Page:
Ever want to have Adobe Photoshop help you crop an image using the ‘Rule of Thirds’ or ‘Diagonal Rule’ or, perhaps, the ‘Golden Section’, ‘Golden Spiral’, or ‘Golden Triangle’ etc? Now there is an easy way to compose your image, in Photoshop, to many of the commonly accepted compositional techniques.
I ran across this several months ago and liked it right away. As a new tool for Photoshop users, it is a useful way to achieve standard types of compositions from within Photoshop without any need for making one’s own grids.
The method is simple. I learned it without having to read about it. There is nothing you need to install. There are only a few steps that are basically intuitive. And, it adapts itself to any sized image without any effort on your part!
2. Open an image to be cropped in Adobe Photoshop
3. Drag the download Golden Crop.jsx file onto the document window
4. A dialog appears which allows you to choose which composition method to use (you can choose more than one, but I’m only showing the Rule of Thirds for clarity)
5. Click Ok, and the script runs, putting a visual grid overlay on your document with a Crop Box active
6. Drag the handles of the Crop Box as you would during any cropping, until the Grid Guide Overlay lines up with your subject in an aesthetically pleasing way.
7. Hit Enter, and choose the ‘Crop canvas (simple crop)’ option on the dialog that appears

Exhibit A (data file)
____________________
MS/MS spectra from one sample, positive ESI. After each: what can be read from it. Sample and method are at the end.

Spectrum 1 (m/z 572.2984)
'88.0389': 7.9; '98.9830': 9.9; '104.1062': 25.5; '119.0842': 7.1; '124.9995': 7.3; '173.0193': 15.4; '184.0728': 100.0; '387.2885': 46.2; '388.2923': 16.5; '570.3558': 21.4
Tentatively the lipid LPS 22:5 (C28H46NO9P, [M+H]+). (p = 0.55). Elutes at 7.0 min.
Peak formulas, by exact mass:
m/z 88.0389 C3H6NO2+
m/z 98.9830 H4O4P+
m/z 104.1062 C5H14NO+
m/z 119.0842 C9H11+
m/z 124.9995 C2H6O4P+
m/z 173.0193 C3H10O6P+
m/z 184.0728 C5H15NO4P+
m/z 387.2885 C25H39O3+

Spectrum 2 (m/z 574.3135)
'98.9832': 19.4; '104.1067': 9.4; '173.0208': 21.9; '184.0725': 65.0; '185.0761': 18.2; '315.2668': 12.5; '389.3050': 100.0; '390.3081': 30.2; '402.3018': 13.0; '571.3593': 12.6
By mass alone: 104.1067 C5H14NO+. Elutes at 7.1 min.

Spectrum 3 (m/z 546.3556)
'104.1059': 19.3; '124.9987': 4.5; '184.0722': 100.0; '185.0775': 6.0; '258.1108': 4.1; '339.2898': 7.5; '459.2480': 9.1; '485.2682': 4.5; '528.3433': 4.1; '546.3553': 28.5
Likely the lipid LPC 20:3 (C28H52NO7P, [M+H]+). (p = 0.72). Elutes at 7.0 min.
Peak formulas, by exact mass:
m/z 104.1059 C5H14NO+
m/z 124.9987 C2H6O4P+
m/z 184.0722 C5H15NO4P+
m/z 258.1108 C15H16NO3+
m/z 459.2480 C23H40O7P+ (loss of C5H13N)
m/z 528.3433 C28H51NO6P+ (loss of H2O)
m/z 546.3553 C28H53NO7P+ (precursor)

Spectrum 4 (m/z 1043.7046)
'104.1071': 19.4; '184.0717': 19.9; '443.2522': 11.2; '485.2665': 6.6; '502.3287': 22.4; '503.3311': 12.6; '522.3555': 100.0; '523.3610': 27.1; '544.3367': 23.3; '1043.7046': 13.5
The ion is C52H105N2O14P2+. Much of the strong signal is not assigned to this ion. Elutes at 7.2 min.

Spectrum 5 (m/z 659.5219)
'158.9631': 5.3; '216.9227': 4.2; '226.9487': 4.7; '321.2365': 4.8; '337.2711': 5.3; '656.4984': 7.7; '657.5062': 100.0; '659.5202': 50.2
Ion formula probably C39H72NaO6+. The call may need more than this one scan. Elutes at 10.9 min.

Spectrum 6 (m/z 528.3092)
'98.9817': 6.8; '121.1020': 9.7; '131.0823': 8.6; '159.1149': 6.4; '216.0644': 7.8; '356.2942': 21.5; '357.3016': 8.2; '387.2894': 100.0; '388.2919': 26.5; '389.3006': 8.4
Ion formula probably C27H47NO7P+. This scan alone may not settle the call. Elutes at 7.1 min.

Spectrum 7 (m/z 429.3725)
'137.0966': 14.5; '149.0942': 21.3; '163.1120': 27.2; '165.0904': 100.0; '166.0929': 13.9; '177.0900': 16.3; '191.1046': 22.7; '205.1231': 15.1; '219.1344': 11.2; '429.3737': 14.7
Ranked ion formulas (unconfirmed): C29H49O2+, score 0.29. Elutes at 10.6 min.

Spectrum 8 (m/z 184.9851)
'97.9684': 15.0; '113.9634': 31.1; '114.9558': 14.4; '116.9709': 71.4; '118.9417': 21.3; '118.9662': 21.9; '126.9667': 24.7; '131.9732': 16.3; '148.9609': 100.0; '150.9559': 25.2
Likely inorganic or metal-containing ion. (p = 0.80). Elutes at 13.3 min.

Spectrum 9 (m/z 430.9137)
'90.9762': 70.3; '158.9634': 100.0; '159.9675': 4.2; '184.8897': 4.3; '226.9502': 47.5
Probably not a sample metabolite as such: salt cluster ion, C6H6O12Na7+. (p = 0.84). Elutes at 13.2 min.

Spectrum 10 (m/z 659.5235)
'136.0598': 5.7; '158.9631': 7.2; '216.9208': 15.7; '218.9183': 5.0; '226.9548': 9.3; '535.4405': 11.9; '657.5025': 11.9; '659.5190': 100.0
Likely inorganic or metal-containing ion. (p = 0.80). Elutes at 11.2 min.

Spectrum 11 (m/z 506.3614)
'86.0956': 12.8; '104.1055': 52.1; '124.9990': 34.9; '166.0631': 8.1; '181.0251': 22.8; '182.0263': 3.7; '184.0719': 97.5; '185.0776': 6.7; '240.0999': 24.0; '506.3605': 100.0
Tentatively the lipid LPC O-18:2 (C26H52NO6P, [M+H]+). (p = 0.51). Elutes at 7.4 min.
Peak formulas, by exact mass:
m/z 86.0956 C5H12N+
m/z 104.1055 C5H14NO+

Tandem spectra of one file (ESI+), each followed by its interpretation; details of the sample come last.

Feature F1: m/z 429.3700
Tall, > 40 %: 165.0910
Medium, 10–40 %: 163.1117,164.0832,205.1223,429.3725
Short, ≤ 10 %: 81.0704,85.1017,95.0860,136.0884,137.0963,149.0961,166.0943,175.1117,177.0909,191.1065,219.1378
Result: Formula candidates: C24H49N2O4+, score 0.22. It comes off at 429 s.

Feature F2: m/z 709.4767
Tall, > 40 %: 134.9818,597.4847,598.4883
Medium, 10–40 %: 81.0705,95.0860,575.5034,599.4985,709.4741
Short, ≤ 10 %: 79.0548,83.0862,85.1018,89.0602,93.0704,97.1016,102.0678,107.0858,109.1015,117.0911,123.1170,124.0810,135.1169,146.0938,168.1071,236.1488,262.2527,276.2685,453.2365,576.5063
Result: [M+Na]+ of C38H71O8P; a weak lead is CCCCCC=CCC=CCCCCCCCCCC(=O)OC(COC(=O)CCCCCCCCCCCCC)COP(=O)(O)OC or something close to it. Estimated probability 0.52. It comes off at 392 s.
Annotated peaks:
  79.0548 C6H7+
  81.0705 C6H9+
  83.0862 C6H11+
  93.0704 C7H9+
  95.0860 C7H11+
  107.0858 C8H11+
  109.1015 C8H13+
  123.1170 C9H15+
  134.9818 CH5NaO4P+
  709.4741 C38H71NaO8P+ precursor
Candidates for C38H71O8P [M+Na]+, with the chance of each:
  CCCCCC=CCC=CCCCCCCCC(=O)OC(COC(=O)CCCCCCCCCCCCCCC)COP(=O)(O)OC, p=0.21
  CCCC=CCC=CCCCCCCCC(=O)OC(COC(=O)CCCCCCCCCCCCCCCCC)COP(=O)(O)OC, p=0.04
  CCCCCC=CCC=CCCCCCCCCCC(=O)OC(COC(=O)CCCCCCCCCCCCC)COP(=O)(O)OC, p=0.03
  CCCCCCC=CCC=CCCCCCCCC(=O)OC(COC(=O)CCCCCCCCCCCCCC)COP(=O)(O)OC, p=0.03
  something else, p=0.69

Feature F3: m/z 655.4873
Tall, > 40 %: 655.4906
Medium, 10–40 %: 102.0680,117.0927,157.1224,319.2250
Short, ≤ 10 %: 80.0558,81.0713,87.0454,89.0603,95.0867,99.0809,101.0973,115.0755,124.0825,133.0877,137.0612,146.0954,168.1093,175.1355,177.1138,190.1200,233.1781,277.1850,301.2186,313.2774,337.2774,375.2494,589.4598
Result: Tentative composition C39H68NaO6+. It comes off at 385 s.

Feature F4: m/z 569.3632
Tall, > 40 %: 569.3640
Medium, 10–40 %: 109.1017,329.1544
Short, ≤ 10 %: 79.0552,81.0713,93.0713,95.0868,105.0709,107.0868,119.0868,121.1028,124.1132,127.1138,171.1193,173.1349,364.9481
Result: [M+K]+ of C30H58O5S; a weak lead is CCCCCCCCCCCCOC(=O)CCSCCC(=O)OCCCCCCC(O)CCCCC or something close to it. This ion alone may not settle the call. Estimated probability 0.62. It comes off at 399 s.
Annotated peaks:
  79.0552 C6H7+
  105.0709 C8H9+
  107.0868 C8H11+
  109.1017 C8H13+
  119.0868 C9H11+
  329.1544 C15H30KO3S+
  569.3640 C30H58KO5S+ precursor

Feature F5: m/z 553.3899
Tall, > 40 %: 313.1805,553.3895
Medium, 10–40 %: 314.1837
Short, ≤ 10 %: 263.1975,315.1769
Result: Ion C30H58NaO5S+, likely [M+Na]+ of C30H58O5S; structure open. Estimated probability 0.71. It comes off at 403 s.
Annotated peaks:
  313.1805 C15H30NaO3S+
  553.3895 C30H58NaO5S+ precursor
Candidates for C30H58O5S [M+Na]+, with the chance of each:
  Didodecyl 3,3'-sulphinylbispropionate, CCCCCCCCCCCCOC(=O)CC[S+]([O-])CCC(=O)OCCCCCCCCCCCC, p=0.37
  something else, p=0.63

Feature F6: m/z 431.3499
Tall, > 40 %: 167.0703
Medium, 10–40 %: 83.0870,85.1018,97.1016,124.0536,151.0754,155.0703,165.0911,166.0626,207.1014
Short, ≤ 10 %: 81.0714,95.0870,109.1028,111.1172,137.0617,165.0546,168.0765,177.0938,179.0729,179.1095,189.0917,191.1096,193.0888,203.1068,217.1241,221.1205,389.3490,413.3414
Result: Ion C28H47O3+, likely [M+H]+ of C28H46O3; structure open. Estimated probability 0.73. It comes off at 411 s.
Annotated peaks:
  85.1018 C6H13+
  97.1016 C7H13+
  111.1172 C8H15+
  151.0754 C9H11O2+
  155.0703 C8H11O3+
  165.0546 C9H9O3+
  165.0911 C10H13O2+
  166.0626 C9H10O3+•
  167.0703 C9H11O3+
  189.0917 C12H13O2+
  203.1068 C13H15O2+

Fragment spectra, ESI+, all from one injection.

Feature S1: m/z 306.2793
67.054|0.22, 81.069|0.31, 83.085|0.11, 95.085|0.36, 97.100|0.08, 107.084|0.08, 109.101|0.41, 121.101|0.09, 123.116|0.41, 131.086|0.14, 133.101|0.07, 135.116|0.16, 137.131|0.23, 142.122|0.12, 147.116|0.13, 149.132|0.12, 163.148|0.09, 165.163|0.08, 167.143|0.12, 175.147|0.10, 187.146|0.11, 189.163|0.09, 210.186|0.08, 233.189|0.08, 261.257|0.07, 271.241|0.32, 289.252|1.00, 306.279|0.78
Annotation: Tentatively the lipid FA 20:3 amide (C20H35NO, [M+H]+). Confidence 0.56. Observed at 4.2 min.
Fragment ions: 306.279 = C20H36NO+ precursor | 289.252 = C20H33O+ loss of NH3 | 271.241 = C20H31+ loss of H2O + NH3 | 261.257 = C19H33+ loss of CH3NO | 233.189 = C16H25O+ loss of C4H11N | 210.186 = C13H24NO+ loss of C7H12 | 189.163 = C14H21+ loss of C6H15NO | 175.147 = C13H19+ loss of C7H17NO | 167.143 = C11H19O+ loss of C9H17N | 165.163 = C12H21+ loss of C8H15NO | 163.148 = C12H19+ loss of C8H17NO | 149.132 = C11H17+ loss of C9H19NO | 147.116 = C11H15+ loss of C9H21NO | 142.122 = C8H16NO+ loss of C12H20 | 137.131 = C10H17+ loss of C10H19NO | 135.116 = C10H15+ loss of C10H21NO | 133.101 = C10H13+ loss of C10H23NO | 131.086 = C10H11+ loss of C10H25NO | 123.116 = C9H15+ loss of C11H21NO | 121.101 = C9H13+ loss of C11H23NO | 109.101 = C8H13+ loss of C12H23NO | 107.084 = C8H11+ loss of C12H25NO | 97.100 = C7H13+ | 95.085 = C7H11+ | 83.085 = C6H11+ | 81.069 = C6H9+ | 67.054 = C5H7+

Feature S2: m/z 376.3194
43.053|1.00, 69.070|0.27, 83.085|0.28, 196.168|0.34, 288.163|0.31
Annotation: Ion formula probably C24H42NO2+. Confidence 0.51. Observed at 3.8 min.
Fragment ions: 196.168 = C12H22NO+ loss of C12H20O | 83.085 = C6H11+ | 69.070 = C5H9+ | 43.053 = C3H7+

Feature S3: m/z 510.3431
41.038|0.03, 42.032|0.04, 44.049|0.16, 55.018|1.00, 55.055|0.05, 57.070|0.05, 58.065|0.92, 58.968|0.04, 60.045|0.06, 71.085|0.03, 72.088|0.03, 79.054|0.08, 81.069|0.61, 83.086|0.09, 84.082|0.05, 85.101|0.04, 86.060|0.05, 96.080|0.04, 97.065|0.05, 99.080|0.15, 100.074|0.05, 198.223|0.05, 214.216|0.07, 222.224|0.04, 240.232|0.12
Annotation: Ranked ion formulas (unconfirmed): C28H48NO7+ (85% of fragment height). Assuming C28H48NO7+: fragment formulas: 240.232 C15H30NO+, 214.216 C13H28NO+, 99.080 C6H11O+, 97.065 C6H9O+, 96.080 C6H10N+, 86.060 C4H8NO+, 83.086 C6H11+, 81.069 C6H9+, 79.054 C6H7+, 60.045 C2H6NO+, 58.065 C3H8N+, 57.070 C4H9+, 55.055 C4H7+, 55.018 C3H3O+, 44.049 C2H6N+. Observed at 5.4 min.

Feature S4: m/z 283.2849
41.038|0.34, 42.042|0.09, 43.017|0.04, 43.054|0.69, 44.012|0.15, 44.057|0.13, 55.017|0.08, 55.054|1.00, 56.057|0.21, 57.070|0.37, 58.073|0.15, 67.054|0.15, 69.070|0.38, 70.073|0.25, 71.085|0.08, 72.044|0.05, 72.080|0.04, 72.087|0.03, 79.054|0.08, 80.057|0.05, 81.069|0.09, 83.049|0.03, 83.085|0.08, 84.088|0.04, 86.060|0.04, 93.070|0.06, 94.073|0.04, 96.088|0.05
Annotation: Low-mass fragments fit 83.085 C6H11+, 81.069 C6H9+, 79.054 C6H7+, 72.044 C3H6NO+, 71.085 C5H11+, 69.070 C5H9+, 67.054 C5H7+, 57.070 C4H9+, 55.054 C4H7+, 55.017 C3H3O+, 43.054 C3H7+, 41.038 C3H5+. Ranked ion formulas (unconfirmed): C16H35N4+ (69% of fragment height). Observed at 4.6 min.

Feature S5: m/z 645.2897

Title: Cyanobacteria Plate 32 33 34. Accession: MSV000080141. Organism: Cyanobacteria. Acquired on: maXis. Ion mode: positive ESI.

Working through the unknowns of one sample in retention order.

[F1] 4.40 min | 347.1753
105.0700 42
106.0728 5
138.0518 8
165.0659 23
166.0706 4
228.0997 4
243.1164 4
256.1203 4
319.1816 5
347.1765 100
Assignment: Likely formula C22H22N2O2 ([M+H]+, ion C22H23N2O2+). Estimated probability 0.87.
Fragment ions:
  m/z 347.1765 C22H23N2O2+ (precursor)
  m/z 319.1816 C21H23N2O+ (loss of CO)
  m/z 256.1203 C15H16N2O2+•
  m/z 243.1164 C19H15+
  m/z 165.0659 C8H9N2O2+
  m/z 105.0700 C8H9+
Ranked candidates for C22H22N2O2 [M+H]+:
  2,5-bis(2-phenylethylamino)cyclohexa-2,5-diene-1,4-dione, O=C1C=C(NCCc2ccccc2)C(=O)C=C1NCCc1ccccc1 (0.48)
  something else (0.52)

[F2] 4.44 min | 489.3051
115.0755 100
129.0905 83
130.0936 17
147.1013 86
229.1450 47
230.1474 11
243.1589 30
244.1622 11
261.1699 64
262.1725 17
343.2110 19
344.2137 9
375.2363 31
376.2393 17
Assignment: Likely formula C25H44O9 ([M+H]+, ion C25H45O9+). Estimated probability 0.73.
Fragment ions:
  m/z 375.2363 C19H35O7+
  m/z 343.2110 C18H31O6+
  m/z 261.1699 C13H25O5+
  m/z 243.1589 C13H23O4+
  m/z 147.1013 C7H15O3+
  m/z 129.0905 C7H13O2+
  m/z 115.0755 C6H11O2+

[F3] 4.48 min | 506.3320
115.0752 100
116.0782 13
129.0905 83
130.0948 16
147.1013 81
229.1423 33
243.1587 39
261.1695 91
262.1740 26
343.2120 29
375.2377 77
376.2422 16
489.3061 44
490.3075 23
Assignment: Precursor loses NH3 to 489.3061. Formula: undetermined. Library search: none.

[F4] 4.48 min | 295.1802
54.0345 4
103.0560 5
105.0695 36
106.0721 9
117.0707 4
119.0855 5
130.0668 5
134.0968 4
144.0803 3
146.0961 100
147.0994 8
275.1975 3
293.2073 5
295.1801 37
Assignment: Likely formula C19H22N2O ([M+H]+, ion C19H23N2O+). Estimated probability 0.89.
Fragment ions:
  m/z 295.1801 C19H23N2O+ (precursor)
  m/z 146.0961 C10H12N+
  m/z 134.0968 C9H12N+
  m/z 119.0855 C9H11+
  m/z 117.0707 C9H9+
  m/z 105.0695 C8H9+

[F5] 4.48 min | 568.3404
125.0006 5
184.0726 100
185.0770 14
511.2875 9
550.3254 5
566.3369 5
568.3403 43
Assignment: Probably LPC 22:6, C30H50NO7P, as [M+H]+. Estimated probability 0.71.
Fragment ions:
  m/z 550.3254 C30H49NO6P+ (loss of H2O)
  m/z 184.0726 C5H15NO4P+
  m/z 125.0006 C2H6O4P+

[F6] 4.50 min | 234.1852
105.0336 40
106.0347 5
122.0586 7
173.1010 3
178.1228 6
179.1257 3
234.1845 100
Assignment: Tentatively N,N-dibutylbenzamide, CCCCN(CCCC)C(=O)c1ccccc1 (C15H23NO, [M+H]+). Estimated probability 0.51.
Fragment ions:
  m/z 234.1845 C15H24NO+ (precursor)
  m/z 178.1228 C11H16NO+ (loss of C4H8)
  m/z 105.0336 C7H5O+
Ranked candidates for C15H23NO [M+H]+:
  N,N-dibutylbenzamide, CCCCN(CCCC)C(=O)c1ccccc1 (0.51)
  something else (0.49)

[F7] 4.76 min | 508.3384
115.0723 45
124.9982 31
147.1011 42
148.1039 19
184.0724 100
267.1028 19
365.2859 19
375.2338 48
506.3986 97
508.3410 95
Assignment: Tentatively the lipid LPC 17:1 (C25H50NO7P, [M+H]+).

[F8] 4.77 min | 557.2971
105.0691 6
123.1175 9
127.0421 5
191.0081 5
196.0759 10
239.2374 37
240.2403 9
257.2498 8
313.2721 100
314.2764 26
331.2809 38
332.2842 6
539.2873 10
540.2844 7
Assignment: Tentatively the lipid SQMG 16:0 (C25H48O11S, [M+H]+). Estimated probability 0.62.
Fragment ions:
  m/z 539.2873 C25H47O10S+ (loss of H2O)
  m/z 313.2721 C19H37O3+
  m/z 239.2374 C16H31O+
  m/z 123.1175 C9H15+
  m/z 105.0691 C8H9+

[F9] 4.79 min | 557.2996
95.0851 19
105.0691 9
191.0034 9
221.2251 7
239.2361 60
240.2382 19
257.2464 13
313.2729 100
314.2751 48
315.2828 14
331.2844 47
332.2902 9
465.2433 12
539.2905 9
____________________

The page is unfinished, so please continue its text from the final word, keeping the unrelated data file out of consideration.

8. And, presto! Your image is cropped to the composition method you chose, in this case, again, the Rule of Thirds.
It is non-binding in that you can ‘ESC’ out of the script if you want. You can undo the crop if you end up not liking it.
Consult the Golden Crop project script FAQ for more info.
Update: Damian brought up that the script can be run from a Keyboard shortcut. From the FAQ:
“Run the script choosing File>Scripts>Golden Crop from Photoshop® menu. Feel free to assign a keyboard shortcut through ‘Edit>Keyboard Shortcuts’ [Alt+Shift+Ctrl+K]! My preferred one is [Ctrl+Shift+Q]”
(I try to memorize only shortcuts that I use all the time, to keep my poor feeble brain from overloading and using the wrong shortcuts with the wrong apps, so I just use the drag-n-drop method when I need it.)
I tend to crop fairly well in-camera, and I have a strong sense of composition, so I won’t use this tool as often as some photographers might.On occasion, fast shooting could require some post editing cropping, so that could be a good time for me to use this new tool.
I have many students who have been asking for such a tool, native in Adobe Photoshop, for a long time. I think this new tool will help them, and possibly you, visualize other cropping methods, and improve the composition of the images.